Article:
This is the second in a five-part series on the historic home courts of the Indiana University basketball program. Today we take a look at the second home of the Hoosiers — the Men’s Gymnasium on 7th Street.
A HYSTERIA GROWS
By 1915, the popularity of college athletics was accelerating rapidly, and it didn’t take long for the relatively new original Assembly Hall to be viewed as inadequate. With the student body petitioning for a new facility, IU began exploring alternatives and ultimately landed on a plan to construct a new state-of-the-art facility.
An August 15, 1915 Sunday Indianapolis Star headline said it all: “Indiana University’s New Gymnasium Will Be One of the Best”. The accompanying article estimated that the cost to build the new gym would be $175,000.
The Indianapolis News reported that on December 7th, 1915, ground was broken for the new Men’s Gymnasium a few feet east of the old Dunn homestead. The cost estimate for the facility now stood at $225,000.
Construction took just over a year, and by early January of 1917 the IU men’s basketball team was using the new facility for practice. The final cost of the gym was around $250,000, or around $5 million in today’s dollars.
Beyond the basketball gym, the facility included a pool, an indoor track, locker rooms, a trophy room and IU athletics administrative offices. It also included some decorative tile details that became a source of controversy decades later.
On the same day that IU was celebrating its 97th anniversary, the first men’s basketball game was played in the Men’s Gymnasium on January 19, 1917. The day was so significant that classes were cancelled, although that likely had more to do with the anniversary.
The Indianapolis Star reported that 3,000 packed into the new gym, which it described as having no equal in the Midwest. The Star said it was the largest crowd to see a basketball game in Bloomington. They could not have imagined that an arena nearly six times that size would be constructed by IU just over 50 years later.
Indiana defeated Iowa by a score of 12-7 in the inaugural contest in the gym. The 12 points scored by the Hoosiers is the lowest point total ever by IU in a win.
Not long after that initial game, complaints were lodged about obstructed views from behind the basket. In response, IU had The Nurre Company of Bloomington, Indiana build glass backboards and had them installed in the Men’s Gymnasium.
While it has been widely believed that the Men’s Gymnasium was the first basketball facility in the country to have glass backboards, that may not be true.
On page one of the January 4, 1917 edition of The Indiana Daily Student can be found an article regarding the December 9, 1916 basketball game between Rose Poly and Purdue (at Purdue). The article reads, in part: “Coach Mefford, of the Rose Poly team, claimed that the glass backboards in the Purdue gym handicapped his team.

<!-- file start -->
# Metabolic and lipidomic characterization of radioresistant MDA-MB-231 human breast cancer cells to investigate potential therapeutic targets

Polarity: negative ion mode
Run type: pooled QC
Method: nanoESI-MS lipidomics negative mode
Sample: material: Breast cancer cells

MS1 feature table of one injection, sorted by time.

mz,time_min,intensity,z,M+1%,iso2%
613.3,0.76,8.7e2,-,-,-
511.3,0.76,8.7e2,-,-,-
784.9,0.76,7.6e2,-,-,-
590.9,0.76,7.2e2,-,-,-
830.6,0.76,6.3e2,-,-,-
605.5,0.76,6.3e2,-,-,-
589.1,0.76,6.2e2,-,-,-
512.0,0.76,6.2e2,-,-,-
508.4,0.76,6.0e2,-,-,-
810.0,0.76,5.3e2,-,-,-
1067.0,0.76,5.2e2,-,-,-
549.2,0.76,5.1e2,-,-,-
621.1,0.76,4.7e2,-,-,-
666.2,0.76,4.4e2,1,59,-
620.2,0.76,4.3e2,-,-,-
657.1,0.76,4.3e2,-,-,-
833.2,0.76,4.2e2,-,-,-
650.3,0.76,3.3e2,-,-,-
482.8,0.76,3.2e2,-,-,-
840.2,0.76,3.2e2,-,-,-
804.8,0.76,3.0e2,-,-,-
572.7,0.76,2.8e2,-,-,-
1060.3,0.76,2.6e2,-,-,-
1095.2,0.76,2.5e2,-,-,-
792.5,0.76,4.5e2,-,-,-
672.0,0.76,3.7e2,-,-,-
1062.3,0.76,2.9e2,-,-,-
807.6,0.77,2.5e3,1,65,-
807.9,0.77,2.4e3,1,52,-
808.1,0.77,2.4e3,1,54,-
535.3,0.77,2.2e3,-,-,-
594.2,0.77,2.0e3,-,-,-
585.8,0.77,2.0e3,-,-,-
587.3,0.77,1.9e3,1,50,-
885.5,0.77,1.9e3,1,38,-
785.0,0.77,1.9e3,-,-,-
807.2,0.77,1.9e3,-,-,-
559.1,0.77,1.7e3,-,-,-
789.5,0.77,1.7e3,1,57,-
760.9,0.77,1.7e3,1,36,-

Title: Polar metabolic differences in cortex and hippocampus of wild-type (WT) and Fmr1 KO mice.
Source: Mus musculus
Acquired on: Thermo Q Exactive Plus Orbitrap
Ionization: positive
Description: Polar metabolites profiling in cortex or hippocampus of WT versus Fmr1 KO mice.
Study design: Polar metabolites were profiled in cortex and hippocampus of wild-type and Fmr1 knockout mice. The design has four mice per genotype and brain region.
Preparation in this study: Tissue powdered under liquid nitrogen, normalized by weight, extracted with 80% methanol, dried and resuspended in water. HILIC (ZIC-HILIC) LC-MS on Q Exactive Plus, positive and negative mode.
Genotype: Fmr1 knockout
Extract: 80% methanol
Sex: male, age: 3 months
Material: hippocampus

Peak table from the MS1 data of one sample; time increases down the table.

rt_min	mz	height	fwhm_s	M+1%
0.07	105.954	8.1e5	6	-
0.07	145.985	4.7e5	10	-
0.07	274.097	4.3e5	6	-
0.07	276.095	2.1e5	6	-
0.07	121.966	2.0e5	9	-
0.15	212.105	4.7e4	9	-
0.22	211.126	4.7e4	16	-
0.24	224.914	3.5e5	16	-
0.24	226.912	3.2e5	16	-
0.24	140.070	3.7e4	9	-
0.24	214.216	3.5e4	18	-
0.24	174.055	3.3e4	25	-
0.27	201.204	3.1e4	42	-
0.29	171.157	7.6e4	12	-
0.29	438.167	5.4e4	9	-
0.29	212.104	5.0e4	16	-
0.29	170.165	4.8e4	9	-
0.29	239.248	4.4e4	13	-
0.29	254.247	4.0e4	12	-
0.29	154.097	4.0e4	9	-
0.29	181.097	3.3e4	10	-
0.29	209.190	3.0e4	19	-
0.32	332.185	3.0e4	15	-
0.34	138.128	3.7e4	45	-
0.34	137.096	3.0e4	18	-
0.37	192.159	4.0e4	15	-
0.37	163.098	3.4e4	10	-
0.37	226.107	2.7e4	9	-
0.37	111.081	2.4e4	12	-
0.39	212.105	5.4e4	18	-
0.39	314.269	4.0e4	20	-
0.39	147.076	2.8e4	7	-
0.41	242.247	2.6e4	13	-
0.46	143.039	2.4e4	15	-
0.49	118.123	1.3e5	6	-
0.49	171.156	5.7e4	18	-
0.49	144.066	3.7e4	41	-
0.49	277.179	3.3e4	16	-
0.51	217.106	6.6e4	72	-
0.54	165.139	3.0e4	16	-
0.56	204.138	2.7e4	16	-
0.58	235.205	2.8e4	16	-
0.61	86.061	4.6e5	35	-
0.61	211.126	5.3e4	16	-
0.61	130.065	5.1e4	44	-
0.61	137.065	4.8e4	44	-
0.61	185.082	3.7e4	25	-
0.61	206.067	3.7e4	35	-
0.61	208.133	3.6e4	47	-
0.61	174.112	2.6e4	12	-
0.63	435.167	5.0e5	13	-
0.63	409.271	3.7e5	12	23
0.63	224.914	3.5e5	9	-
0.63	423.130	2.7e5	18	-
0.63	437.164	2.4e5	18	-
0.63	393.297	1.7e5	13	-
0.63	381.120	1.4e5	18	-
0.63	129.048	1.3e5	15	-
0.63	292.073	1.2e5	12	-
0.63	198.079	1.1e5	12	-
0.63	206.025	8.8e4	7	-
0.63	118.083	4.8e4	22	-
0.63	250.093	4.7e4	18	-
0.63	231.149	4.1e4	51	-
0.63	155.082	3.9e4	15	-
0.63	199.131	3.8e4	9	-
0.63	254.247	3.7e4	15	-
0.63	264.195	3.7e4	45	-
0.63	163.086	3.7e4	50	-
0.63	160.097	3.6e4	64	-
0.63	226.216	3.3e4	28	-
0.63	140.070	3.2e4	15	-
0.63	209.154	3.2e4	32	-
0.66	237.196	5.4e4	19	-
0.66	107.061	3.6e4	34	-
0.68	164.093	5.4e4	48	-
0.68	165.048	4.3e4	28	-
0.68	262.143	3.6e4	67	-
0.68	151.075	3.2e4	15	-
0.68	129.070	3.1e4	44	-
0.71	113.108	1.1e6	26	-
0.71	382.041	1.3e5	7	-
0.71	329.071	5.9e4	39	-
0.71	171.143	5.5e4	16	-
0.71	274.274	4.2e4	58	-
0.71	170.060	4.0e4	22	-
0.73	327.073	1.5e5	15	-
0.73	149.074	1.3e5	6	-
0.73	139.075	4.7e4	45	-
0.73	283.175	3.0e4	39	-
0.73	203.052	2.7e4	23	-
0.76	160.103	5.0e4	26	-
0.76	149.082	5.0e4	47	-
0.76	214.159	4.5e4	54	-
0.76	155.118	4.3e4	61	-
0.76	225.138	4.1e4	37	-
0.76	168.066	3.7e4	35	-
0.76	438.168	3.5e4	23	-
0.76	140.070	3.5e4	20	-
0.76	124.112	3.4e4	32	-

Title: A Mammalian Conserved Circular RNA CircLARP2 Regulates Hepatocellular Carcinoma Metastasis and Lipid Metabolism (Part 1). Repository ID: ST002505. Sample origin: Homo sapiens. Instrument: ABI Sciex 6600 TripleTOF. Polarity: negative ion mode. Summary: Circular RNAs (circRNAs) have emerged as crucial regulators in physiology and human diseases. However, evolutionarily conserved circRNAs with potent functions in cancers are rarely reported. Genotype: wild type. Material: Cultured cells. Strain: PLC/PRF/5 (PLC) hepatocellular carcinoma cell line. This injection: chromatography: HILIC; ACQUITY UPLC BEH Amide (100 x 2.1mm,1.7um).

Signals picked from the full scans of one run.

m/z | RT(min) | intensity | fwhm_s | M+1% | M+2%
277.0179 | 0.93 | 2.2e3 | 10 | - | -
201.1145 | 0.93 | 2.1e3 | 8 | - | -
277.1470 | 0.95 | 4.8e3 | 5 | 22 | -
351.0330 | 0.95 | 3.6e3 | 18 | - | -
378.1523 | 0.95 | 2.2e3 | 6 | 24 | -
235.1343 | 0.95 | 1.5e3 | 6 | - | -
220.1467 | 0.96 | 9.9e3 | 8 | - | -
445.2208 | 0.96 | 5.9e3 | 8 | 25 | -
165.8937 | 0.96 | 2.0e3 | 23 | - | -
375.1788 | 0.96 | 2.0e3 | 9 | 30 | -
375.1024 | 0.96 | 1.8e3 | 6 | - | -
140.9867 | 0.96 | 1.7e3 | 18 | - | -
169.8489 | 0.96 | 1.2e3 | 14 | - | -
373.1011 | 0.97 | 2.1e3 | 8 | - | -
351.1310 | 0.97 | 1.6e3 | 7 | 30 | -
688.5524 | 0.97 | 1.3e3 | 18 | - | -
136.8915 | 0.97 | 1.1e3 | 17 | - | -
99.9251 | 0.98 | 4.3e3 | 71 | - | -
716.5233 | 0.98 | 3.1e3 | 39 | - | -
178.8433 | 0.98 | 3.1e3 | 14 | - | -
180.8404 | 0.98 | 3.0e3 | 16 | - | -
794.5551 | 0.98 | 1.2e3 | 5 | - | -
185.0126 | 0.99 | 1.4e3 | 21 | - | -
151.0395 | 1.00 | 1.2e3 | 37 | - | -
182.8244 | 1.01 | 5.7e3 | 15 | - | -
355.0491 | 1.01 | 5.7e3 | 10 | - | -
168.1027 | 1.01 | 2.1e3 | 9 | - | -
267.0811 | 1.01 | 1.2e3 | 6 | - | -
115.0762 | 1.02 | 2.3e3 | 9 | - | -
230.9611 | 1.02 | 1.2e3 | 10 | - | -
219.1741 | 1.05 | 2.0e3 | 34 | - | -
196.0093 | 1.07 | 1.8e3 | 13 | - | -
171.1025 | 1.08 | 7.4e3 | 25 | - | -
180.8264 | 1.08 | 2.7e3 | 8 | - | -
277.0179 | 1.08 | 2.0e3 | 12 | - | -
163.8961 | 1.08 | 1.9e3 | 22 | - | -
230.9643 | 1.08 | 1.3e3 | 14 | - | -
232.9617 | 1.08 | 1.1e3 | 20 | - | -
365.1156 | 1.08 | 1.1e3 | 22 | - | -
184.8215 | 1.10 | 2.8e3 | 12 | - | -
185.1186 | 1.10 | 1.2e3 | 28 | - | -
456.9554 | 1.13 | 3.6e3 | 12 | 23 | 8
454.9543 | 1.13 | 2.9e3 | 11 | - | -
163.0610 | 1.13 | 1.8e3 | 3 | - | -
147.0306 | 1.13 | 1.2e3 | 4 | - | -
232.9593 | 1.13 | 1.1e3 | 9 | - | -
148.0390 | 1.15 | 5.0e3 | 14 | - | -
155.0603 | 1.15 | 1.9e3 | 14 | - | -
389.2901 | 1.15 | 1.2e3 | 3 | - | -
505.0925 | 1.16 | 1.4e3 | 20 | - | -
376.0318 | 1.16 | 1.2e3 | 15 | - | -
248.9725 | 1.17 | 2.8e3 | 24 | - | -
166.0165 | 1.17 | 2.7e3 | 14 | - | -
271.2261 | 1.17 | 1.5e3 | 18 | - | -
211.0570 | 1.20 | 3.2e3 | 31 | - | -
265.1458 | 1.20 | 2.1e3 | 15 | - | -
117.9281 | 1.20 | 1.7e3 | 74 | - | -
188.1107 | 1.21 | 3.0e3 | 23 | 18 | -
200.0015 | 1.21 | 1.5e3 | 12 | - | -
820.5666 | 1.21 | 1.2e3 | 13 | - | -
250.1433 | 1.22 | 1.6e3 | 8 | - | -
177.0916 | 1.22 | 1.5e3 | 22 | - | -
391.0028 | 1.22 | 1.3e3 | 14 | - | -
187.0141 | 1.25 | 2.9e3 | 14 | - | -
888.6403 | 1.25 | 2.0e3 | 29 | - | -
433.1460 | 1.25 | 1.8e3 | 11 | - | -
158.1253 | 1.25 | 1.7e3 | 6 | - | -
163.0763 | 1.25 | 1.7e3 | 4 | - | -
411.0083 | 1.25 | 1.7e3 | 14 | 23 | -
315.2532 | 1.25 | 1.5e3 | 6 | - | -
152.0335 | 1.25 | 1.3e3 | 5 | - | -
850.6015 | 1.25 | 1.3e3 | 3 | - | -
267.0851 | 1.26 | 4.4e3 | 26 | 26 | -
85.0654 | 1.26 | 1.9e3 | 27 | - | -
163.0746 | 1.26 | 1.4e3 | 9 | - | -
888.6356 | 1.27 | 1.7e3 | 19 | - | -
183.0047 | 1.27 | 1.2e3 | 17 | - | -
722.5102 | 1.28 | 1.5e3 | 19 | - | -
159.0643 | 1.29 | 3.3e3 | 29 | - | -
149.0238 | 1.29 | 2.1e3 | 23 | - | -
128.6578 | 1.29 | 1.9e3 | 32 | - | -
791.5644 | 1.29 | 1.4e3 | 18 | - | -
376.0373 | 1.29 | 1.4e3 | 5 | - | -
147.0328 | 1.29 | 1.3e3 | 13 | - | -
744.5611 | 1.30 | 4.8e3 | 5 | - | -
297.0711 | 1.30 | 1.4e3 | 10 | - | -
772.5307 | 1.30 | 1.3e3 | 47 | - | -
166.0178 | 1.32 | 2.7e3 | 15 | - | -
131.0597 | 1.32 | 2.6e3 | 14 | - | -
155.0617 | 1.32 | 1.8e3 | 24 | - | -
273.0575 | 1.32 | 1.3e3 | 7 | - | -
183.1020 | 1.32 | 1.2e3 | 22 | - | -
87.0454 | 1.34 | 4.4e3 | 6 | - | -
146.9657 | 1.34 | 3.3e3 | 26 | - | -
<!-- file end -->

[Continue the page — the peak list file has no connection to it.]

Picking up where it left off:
The legendary Indiana high school basketball tournament, which had been played at the Original Assembly Hall, was moved to the Men’s Gymansium in 1917. The tournament would continue to be played here until 1921 when it moved to Indianapolis.
Perhaps not by coincidence, IU’s early basketball success as a program coincided with the opening of its new home court. After some inconsistency at the original Assembly Hall, the Hoosiers never had a losing season during their twelve years in the Gothic Men’s Gymnasium.
Today’s “inside out” recruiting strategy had a different meaning at the time, when virtually the entire team was made up of Hoosier natives from the now basketball crazed state. In fact, the 1924-25 top three scorers were all from Bloomington — Harlan Logan, Palmer Sponsler and Julius Krueger.
By 1925, the program was emerging as a powerhouse. Everett Dean played at Indiana from 1918 to 1921. During his senior season in 1921 he would become IU’s first All-American. In 1924 he became the head coach of the men’s basketball team. He would go on to become the first legendary leader of the program. He led the team to the 1926 and 1928 Big Ten titles while playing at the Men’s Gymnasium.
One star of that 1928 Big Ten championship team was sophomore Branch McCracken, who would go on to become another legendary IU coach after learning the craft under Dean’s tutelage.
The last IU men’s basketball game played at the Men’s Gymnasium was on March 3, 1928. The Muncie Star Press indicated that the tightly contested 36-34 IU victory over Michigan allowed the Hoosiers to take the lead in the Western Conference. The Star Press said that IU was led by their “great center” McCracken, who had six field goals and two free throws and took over the conference scoring lead in the process.
As IU wrapped up the Men’s Gymnasium era, Dean had set in motion a new era for IU basketball and established the foundation of excellence that carries on to this day.
With the enthusiasm for the program and the sport once again outgrowing the facility, IU had begun construction of a new gymnasium directly east of the Men’s Gymnasium in 1927. The Hoosiers would move to the adjacent Fieldhouse for the 1928-29 season.
The IU men’s basketball team compiled an 86-31 all-time record at the Men’s Gymnasium. While the team stopped playing there in 1928, various varsity programs used the facility for decades to follow.
The Men’s Gymnasium still stands today, and for the most part still looks the same as it did when it was the home of the Hoosiers. It still has a basketball floor, although now there are two basketball courts oriented east/west rather than the original north/south direction.
The second floor gym is generally open. You can go upstairs and imagine the history and energy that occurred there beginning just over 100 years ago — while you appreciate that this where Indiana University basketball first became an elite national institution.
You can follow us on Twitter: @daily_hoosier
Find us on Facebook: thedailyhoosier